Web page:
By Bernard Hickey
There's nothing better than a quiet summer away from the email and the constant chirpping of the mobile phone.
Particularly after the last year of tectonic shifts in the world of finance and geography, New Zealanders could do with a break.
But those with an eye on matters financial may not get much of a rest over the summer months.
Major events could change the outlook for New Zealand's economy dramatically and they could happen when New Zealanders are dozing off on the verandah after a long day in the sun.
Here's the 5 financial fault lines to watch:
1. The failure of a major European bank or banks.
Europe's banking system is suffering severe stress. The spreads measuring the cost of swapping euros into US dollars are near record highs. Banks are having to borrow record amounts from the European Central Bank because they have stopped trusting each other.
Investors are worried the huge amount of Southern European government bonds sitting on the balance sheets of French, German, Spanish and Italian banks are not worth as much as they used to be.
Banking regulators told Europe's banks to raise 115 billion euros this month to strengthen their balance sheets. Many will struggle to raise it from their shareholders and may have to ask for government bailouts. The problem is many governments can't afford this either and are struggling to borrow money from their own bond markets.
These problems in the European banking system and the European bond markets are creating a toxic and dangerous series of negative feedback loops that is driving interest rates higher, slowing economies, blowing out budget deficits and further weakening bank balance sheets.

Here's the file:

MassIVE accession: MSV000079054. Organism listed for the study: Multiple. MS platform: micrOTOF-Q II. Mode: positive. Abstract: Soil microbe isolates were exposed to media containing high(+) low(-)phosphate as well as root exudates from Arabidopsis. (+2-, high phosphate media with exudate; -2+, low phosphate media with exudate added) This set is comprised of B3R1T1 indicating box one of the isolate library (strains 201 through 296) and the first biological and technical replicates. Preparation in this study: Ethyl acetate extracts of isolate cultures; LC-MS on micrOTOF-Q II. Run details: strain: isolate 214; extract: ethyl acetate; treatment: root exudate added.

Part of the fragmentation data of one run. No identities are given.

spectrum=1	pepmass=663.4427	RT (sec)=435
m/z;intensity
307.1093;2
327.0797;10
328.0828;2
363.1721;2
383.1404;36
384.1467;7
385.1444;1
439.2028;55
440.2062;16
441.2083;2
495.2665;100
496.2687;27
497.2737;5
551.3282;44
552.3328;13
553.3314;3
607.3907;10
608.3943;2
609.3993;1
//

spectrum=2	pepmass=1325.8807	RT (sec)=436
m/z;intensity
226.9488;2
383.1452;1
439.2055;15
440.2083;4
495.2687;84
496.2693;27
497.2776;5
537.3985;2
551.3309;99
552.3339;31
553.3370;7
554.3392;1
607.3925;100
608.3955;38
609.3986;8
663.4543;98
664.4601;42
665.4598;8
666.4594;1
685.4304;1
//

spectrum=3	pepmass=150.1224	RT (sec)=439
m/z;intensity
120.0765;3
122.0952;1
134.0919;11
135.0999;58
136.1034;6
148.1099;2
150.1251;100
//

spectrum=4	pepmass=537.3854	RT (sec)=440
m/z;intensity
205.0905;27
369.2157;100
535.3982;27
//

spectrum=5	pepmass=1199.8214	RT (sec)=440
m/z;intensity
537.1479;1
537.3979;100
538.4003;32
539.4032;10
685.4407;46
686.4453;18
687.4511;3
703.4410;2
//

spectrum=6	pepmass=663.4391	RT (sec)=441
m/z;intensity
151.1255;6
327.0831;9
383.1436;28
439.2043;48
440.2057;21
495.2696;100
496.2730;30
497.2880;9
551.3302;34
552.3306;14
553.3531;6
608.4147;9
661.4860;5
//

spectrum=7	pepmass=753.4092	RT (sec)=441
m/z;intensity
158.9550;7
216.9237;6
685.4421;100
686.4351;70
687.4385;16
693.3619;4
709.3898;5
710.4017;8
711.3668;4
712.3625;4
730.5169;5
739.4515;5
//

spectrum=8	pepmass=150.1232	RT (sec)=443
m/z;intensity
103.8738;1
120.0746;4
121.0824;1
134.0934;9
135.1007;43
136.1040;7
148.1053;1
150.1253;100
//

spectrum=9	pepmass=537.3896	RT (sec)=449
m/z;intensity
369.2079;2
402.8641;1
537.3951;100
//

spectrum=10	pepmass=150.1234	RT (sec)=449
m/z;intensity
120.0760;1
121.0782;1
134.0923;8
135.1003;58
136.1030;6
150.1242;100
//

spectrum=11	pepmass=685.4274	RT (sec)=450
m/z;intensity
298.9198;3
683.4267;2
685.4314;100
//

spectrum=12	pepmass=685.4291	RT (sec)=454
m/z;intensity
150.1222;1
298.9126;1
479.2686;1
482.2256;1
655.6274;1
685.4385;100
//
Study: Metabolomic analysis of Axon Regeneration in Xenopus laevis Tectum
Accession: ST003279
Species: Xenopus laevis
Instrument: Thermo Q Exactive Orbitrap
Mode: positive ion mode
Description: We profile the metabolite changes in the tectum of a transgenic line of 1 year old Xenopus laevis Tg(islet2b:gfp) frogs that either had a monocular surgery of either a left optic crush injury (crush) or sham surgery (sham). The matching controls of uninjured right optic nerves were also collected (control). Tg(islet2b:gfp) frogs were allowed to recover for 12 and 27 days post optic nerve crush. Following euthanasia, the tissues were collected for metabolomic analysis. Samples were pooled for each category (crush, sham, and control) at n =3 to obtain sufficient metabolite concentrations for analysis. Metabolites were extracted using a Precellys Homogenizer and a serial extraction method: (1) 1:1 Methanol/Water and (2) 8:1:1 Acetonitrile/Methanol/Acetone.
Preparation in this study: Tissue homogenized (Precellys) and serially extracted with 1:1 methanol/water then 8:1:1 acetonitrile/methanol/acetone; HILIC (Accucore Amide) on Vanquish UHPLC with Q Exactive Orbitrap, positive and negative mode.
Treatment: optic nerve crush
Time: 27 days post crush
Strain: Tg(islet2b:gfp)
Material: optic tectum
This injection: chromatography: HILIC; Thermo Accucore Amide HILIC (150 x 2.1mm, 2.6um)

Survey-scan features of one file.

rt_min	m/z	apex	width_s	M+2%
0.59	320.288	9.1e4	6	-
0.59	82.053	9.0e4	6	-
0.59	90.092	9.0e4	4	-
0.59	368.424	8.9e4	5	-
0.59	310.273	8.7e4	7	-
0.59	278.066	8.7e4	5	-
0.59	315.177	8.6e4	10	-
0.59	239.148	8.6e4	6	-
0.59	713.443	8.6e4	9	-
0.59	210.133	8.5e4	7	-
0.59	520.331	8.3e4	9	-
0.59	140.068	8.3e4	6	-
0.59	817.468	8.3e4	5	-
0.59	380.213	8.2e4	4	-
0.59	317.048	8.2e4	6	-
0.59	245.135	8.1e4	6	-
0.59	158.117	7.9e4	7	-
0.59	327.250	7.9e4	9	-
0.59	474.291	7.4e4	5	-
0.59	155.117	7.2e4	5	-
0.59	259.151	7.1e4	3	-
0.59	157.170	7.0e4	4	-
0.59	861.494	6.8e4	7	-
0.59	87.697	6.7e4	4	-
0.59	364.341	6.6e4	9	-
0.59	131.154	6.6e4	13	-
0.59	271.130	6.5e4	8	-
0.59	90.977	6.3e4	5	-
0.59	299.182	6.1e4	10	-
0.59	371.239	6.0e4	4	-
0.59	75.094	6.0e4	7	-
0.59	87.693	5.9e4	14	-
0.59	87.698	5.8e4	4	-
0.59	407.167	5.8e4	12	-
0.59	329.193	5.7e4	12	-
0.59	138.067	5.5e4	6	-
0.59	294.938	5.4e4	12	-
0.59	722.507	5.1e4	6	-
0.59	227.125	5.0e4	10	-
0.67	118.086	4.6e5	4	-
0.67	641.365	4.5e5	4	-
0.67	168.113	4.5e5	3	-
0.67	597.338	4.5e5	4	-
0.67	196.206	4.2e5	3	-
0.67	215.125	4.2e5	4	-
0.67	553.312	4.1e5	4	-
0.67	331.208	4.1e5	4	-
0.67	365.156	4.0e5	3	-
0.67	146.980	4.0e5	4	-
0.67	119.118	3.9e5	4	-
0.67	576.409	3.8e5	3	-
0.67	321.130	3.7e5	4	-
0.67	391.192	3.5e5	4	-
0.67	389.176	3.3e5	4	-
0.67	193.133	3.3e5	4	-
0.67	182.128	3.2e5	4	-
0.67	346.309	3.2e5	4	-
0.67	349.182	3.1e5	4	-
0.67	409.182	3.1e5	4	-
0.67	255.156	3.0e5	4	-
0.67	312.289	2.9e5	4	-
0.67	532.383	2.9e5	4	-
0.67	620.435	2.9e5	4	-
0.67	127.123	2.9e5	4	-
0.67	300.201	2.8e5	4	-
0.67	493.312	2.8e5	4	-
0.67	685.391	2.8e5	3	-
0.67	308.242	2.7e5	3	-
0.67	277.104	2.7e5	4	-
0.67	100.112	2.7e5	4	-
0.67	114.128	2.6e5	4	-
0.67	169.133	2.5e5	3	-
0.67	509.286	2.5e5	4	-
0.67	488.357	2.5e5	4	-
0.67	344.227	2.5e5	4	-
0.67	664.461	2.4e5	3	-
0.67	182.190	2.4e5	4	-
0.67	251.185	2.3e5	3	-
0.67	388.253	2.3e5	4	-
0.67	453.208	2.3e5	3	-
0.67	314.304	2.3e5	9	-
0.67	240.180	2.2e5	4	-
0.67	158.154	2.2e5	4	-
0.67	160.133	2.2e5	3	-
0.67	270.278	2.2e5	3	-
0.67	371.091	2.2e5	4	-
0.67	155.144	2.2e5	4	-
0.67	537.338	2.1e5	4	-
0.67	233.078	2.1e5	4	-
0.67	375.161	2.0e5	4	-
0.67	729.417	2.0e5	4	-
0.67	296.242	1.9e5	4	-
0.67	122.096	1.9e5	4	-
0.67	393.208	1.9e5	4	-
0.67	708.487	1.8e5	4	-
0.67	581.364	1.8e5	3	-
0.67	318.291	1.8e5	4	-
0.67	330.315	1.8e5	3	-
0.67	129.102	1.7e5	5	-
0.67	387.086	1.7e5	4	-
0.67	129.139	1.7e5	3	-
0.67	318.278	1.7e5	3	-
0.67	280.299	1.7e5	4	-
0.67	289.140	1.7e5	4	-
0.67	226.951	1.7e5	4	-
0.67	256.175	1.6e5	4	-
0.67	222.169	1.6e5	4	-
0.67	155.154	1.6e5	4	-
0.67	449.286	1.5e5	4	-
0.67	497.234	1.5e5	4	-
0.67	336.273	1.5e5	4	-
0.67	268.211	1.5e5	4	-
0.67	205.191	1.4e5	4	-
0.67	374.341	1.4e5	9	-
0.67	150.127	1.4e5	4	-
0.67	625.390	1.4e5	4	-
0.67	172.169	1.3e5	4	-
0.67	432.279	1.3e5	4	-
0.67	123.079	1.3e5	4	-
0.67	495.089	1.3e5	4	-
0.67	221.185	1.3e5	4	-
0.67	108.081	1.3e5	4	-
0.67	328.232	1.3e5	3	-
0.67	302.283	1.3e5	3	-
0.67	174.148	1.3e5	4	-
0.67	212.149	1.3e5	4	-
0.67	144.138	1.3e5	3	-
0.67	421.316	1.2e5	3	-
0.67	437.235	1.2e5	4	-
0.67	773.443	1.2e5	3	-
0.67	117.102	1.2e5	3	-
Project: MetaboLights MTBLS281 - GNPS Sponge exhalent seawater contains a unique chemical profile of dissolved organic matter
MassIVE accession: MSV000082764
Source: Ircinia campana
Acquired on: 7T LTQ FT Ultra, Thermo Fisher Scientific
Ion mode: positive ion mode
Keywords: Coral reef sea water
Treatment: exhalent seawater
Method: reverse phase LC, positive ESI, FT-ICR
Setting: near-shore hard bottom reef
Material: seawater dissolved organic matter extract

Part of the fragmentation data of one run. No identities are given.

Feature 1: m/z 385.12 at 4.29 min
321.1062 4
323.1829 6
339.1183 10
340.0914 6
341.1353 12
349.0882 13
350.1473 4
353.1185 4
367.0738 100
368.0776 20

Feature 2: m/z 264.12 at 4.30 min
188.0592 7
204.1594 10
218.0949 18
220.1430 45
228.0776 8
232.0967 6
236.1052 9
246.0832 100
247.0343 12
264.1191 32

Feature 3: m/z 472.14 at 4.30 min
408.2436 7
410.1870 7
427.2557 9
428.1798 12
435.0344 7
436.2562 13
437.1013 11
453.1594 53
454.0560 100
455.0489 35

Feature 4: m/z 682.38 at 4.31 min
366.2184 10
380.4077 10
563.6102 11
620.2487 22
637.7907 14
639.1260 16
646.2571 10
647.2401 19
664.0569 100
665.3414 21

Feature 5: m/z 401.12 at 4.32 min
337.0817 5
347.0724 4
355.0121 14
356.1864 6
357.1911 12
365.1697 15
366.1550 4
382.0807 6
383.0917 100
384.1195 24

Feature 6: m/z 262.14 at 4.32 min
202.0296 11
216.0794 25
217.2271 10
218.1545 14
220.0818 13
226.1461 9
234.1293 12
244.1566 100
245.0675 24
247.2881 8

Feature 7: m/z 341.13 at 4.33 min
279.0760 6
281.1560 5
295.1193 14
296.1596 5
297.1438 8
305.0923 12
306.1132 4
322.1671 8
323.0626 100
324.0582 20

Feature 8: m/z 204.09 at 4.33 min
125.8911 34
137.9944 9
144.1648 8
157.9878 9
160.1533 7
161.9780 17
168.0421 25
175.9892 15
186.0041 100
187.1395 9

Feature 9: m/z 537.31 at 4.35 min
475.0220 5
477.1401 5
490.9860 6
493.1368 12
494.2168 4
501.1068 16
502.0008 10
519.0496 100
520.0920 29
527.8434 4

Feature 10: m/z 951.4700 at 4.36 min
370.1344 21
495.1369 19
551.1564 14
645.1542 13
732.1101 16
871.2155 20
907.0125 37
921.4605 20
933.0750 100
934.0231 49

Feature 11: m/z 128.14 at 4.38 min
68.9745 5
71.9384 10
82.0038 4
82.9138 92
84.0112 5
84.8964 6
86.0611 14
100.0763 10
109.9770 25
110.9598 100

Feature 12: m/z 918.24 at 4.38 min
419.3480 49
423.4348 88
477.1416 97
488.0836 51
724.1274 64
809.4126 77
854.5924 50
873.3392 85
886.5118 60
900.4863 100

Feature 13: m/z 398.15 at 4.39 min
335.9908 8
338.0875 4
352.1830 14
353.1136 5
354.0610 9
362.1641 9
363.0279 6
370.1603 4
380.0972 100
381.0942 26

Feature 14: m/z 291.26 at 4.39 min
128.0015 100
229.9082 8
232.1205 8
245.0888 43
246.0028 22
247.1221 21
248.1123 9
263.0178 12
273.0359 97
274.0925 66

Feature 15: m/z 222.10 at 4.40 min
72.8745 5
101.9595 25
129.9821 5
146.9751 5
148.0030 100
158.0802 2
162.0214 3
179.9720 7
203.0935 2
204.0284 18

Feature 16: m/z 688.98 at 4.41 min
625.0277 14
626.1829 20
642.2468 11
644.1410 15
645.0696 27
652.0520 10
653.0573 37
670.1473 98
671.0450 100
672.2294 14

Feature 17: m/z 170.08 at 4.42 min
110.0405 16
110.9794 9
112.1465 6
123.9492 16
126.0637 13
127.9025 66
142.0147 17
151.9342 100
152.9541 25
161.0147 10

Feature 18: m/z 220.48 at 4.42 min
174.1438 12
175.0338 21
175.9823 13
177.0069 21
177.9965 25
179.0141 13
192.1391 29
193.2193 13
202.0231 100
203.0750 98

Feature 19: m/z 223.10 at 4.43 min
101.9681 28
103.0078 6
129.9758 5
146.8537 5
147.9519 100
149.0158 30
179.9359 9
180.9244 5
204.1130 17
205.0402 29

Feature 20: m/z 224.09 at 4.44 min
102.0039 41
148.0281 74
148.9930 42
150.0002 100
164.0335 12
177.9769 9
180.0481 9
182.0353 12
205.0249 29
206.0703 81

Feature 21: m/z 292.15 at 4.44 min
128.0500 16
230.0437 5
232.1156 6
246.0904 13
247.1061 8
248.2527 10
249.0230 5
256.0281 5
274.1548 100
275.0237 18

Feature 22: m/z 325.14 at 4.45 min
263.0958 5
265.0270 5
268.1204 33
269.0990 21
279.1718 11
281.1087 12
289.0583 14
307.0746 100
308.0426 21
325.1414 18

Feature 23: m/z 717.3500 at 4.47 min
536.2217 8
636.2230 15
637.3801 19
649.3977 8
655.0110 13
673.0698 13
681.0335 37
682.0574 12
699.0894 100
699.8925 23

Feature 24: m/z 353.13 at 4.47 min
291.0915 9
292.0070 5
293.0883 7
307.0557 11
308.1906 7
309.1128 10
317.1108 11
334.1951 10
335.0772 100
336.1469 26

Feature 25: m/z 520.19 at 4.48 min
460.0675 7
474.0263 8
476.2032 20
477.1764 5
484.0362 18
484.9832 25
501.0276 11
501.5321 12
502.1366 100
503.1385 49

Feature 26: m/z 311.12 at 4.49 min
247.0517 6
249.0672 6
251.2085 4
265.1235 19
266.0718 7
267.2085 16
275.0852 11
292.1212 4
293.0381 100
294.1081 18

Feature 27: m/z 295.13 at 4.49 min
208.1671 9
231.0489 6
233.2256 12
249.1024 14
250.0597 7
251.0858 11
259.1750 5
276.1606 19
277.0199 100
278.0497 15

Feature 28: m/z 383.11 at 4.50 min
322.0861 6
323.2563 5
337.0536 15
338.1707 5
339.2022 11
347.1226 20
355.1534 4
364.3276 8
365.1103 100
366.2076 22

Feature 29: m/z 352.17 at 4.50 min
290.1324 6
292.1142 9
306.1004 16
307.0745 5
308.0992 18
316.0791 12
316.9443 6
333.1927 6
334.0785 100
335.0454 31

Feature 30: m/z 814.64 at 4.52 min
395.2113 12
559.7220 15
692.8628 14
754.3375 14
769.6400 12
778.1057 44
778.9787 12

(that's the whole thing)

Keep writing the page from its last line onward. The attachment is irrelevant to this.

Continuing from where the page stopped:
2. The European Central Bank may be forced to print money.
Banks, markets and many investors are both begging for and praying that the European Central Bank (ECB) will print money to buy European bonds, helping to support prices and keep interest rates low. The trouble is it is legally unable to buy European government bonds in a wholesale way and the German central bankers on its board are implacably opposed to such money printing because they are worried about inflation.
But if the European banking system threatens to unravel, as it has done a couple of times already over the last three months, then emergency measures may be adopted. If the ECB does print and buy then markets should calm down and the European economy may pull out of its death spiral of deleveraging and austerity.
3. China may choose to loosen policy and go on another building spree
China's decision in late 2008 to go on a lending and spending spree inside its own economy helped cushion the blow of the Lehman crisis for the New Zealand economy. It spent massively on construction, boosting iron ore and coal prices, which in turn supported the Australian and New Zealand economies.
There are signs now of a rapid slowdown in the real estate and manufacturing sectors in China. Many are waiting for the government to intervene again, although there are some doubts because inflation remains dangerously high.
4. Australia's housing market slides dramatically
The Christmas/New Year break may be very difficult for real estate agents in Sydney, Melbourne, Brisbane and Perth. Prices are already cooling rapidly and both lending and sales have slumped in recent months. Australia's economy is now on two tracks. The mining sector is experiencing an historic investment boom, but retailing and manufacturing are struggling under the weight of a high
Australian dollar and high debts underpinned by high house prices. Falling house prices would rapidly cool the Australian economy and demand for New Zealand's manufactured exports, which have done well in recent years.
5. New Zealand's budget may need to be tightened
A more rapid slump in the European, Chinese and Australian economies, along with a slow rebuild in Christchurch, would force the government to reevaluate its path to surplus by 2014/15. The new government will either have to choose to delay the return to surplus or cut deeper into public spending.
On second thoughts, maybe we should all turn our phones off for a long, long time. Or at least until the Christmas turkey has been digested.